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Ax God (work of art)

Artwork Info

circa 200–400
Costa Rican (Guanacaste-Nicoya Zone)
6 x 2 inches (15.2 x 5.1 centimeters)
Sculpture, Stone


Gift of Dr. Clifton F. Mountain and Mrs. Marilyn T. Mountain

Object Number
Ancient American

Key Ideas about this Work of Art

  • This pendant is six inches long and could have been worn on a cord as a necklace. It is carved from the mineral jadeite and has a smooth texture. The markings on it suggest a simplified human face. 
  • Jadeite, one of two minerals that make up the gemstone known as jade, indicated high status among individuals of precontact Costa Rica. The term “precontact” refers to the period before the indigenous people of a culture had any contact with an outside culture. The people of this culture considered jadeite to be the most precious mineral.
  • Typically these pendants are human-like figures with bird-like features. They are combined with the shape of an ax, an important tool in ancient American culture.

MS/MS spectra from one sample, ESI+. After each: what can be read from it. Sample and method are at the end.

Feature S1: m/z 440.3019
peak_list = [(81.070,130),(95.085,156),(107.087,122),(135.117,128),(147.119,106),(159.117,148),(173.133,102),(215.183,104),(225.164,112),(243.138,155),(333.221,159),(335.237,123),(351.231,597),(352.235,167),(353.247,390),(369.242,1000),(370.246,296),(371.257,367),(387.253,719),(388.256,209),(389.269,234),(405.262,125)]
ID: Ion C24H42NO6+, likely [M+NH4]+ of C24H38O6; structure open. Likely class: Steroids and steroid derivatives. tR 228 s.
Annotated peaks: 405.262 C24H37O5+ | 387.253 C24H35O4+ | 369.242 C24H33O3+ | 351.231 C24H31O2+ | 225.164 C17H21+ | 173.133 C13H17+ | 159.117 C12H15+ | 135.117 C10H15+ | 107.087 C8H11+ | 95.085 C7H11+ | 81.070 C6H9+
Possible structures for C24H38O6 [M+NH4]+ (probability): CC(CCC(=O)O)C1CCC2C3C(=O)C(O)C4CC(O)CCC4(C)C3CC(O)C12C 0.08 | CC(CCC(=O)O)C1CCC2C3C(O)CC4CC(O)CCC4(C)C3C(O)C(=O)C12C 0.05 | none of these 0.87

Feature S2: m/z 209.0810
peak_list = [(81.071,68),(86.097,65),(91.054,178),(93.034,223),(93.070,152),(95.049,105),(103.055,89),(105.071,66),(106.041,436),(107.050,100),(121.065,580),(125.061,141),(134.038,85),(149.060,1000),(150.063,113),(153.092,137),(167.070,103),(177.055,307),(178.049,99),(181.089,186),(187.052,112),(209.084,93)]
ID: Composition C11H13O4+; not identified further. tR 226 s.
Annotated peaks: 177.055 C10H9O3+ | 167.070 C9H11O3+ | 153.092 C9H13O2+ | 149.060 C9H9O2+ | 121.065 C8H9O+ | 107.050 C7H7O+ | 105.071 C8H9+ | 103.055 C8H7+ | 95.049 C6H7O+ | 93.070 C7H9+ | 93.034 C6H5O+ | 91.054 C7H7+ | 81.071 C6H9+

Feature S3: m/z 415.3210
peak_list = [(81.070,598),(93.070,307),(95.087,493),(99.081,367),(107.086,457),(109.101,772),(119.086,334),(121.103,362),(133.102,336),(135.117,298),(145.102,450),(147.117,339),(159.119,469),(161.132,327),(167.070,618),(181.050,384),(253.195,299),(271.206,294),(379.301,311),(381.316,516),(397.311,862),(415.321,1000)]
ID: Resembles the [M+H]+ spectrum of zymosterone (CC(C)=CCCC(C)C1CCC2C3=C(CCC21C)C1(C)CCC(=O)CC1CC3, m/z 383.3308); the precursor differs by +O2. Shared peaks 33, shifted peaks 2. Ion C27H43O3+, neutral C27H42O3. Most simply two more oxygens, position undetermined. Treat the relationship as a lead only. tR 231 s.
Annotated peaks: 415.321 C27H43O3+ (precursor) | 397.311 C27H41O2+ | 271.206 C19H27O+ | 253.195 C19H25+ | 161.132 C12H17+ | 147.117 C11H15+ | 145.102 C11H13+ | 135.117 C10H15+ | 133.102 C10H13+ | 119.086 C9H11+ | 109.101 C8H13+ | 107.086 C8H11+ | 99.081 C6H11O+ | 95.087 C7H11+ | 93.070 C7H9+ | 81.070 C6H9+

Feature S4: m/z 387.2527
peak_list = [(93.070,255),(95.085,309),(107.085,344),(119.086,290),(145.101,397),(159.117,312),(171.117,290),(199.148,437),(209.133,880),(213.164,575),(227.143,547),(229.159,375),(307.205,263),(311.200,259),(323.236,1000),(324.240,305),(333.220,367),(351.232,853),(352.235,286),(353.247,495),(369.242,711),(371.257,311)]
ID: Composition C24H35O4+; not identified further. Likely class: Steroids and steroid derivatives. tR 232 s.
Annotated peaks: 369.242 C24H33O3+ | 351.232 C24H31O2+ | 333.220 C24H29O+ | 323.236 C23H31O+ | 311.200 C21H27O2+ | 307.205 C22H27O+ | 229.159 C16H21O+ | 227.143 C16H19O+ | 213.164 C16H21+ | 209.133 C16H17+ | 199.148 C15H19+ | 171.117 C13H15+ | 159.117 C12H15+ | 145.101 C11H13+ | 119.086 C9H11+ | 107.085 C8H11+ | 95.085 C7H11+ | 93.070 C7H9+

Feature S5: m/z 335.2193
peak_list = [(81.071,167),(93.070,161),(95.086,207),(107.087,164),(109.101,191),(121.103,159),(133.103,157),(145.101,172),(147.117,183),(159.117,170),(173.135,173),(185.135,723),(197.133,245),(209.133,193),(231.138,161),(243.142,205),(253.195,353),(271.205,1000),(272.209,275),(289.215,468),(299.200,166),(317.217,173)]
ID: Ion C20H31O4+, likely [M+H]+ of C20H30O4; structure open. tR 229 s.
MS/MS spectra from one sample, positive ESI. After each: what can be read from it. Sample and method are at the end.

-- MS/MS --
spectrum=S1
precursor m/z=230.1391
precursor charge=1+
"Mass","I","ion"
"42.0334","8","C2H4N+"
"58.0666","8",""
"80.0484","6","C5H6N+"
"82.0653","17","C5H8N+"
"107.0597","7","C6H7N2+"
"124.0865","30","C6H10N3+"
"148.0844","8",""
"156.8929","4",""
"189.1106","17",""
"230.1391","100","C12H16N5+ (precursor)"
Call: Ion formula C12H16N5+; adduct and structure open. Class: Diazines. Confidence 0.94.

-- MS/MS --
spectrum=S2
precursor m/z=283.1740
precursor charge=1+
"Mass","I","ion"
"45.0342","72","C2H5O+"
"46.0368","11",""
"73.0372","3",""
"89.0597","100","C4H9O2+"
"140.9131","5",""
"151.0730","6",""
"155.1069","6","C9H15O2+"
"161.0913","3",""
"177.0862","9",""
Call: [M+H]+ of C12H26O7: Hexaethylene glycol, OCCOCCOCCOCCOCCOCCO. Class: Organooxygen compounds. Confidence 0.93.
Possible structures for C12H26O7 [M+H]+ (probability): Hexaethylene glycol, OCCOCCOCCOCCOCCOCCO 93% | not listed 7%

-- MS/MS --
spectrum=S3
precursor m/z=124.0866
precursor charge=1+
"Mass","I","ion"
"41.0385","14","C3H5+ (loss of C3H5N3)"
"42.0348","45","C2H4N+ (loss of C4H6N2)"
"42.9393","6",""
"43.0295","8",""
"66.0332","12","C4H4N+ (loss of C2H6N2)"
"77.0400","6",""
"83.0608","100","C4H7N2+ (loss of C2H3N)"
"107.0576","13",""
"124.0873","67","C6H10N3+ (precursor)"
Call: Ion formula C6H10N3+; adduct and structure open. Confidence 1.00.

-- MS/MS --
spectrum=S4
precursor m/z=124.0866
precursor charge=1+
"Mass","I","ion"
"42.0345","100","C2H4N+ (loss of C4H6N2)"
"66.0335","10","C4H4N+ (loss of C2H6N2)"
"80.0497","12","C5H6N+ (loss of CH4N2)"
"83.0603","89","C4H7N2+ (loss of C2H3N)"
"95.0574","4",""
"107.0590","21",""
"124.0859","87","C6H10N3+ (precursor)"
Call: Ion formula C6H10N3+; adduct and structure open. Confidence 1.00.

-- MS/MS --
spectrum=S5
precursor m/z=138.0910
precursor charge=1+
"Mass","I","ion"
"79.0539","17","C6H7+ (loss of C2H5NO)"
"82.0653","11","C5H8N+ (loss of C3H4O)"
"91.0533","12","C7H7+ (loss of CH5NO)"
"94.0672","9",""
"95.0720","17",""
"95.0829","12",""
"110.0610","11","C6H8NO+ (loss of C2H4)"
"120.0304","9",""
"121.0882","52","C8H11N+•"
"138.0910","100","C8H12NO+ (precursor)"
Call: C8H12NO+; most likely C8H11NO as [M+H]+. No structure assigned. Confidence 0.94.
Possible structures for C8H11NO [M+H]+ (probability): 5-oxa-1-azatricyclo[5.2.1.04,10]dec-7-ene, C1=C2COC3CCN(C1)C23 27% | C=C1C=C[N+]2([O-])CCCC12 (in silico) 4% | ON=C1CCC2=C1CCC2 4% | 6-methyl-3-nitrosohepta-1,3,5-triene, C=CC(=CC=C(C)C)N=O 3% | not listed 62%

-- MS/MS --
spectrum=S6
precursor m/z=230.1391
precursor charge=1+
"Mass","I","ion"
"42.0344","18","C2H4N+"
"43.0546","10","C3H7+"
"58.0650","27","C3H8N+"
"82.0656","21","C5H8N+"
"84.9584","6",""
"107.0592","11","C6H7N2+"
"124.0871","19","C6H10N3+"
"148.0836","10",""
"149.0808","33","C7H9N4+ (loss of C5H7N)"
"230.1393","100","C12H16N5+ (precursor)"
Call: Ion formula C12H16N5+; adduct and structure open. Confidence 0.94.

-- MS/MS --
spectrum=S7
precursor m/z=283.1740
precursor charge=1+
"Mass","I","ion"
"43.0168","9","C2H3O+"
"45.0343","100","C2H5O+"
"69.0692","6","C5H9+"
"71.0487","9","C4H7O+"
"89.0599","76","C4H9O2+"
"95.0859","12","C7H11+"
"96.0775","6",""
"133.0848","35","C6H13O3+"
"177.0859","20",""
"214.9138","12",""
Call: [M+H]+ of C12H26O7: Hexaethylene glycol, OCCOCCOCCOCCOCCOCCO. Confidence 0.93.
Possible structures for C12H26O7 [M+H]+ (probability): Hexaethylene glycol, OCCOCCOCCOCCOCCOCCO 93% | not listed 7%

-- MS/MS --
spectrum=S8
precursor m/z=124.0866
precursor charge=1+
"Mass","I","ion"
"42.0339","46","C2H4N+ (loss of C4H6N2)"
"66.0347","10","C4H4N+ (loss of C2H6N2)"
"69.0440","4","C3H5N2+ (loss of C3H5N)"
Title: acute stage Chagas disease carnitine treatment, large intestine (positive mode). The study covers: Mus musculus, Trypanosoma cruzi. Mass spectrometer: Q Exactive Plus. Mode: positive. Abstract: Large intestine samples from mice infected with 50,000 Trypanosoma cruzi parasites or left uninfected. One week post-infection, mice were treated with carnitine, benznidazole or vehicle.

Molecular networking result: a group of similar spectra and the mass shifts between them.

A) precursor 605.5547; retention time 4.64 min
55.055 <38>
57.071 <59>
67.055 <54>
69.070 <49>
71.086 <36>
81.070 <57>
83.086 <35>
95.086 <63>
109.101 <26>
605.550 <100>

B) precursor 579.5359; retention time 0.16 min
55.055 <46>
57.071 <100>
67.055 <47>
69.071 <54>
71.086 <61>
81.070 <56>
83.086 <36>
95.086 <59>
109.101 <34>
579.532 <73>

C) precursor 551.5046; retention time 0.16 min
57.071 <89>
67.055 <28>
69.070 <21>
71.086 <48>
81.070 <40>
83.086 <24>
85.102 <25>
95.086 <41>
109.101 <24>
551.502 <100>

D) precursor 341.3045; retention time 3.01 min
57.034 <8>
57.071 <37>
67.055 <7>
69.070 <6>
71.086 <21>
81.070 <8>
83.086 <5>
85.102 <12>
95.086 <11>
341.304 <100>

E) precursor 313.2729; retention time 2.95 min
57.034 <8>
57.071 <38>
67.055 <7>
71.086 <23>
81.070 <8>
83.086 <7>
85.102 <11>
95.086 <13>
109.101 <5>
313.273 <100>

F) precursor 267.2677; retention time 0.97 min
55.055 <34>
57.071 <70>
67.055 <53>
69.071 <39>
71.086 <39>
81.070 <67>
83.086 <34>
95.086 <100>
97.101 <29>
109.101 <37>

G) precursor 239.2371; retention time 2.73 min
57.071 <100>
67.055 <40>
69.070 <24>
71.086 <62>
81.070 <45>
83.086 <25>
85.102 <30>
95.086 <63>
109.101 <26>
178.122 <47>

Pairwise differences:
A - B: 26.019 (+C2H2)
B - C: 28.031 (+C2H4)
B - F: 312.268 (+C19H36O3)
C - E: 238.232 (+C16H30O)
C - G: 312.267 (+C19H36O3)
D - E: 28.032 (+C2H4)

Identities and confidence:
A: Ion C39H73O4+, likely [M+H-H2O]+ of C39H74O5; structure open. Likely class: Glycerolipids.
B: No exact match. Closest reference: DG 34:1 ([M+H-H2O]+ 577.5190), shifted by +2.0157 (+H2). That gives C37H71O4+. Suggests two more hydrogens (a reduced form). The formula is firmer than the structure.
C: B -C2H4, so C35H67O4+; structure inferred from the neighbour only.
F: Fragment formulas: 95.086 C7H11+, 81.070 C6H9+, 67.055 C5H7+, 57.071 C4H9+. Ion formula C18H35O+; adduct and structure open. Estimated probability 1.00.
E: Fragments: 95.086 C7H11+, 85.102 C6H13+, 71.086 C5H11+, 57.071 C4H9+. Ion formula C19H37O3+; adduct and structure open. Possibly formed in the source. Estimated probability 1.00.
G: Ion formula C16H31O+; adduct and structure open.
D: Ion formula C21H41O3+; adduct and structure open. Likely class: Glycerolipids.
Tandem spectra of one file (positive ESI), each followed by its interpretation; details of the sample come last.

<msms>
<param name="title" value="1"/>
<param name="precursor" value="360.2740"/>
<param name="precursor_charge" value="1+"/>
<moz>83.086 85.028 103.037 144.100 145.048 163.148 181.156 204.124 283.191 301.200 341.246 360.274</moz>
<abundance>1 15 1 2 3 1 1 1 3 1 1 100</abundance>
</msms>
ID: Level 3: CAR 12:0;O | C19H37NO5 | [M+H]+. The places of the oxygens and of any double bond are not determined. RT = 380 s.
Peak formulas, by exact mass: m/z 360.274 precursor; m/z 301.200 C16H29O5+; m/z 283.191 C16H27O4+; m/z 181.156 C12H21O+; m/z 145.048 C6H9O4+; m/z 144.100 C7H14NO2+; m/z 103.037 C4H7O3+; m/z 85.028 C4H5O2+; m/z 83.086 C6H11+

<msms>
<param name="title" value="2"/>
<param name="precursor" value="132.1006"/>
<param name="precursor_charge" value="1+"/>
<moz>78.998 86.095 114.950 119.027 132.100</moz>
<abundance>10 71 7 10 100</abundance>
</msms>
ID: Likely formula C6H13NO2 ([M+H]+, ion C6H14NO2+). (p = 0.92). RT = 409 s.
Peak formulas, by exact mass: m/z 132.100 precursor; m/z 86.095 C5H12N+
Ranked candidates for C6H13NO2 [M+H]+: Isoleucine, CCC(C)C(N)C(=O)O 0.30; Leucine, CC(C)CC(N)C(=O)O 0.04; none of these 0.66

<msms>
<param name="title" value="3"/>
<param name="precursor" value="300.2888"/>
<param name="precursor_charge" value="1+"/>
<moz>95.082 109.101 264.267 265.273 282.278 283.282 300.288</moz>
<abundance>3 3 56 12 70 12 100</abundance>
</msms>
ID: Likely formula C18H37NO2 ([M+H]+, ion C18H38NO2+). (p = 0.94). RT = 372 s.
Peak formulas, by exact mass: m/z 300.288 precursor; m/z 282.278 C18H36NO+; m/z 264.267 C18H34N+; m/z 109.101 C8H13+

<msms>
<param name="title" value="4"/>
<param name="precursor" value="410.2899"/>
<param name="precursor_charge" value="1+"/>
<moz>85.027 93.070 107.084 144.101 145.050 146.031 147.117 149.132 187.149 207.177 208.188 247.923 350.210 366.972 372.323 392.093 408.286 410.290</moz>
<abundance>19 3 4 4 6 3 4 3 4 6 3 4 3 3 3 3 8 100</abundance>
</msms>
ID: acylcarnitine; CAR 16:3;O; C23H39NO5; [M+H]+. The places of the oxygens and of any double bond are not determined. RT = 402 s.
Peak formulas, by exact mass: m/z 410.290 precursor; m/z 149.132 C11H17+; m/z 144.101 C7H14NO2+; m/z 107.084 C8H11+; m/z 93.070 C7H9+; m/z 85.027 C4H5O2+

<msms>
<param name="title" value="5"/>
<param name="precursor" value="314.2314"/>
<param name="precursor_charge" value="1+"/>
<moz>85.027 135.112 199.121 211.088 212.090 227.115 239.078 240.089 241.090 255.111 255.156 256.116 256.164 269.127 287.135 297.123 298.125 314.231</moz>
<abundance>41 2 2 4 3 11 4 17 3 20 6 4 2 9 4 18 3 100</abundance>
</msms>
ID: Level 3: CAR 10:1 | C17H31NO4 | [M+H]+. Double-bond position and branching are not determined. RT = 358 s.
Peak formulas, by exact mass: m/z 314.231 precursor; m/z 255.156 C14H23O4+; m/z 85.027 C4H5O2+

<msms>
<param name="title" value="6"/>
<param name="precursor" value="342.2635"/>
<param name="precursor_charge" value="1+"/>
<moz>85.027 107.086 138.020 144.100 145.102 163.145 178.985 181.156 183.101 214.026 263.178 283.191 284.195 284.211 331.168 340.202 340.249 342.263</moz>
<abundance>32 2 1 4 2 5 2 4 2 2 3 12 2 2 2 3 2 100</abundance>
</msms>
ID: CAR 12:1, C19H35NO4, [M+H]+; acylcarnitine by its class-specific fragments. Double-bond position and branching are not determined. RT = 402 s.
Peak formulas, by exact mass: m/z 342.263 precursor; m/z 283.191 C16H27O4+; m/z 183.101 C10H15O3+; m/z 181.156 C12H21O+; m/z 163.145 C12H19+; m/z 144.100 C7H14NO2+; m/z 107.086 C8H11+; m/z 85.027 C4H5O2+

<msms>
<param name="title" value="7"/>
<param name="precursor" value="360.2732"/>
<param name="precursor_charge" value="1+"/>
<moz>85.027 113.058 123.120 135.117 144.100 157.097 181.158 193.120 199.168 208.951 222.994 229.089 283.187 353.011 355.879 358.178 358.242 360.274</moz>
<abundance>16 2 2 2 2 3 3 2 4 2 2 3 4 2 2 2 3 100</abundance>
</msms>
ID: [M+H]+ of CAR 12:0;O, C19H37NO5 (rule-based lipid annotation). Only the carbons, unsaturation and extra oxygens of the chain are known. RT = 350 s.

• Jadeite pendants such as this one have been found placed as offerings in burial tombs. In some instances the pendants were discovered on the neck of the deceased.

Learn More

Jadeite and similar greenstones were used in a wide variety of items that were worn as emblems of social and political power. One of the most common forms was the ax god pendant, which was suspended from a cord worn like a necklace. The name “ax god” comes from the form of the pendant, which is the same shape as the traditional stone chopping tool, or ax. Axes, also known as celts in Mesoamerica, were important tools to the people of Ancient Mesoamerica. The curved bottom of the pendant is the part that represents the shape of the ax.

tags: fashion, function, power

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  • A jadeite pendant with an abstract face.

    Ax God

  • A jadeite pendant with an abstract face.

    Ax God

  • A jadeite pendant with an abstract face.

    Ax God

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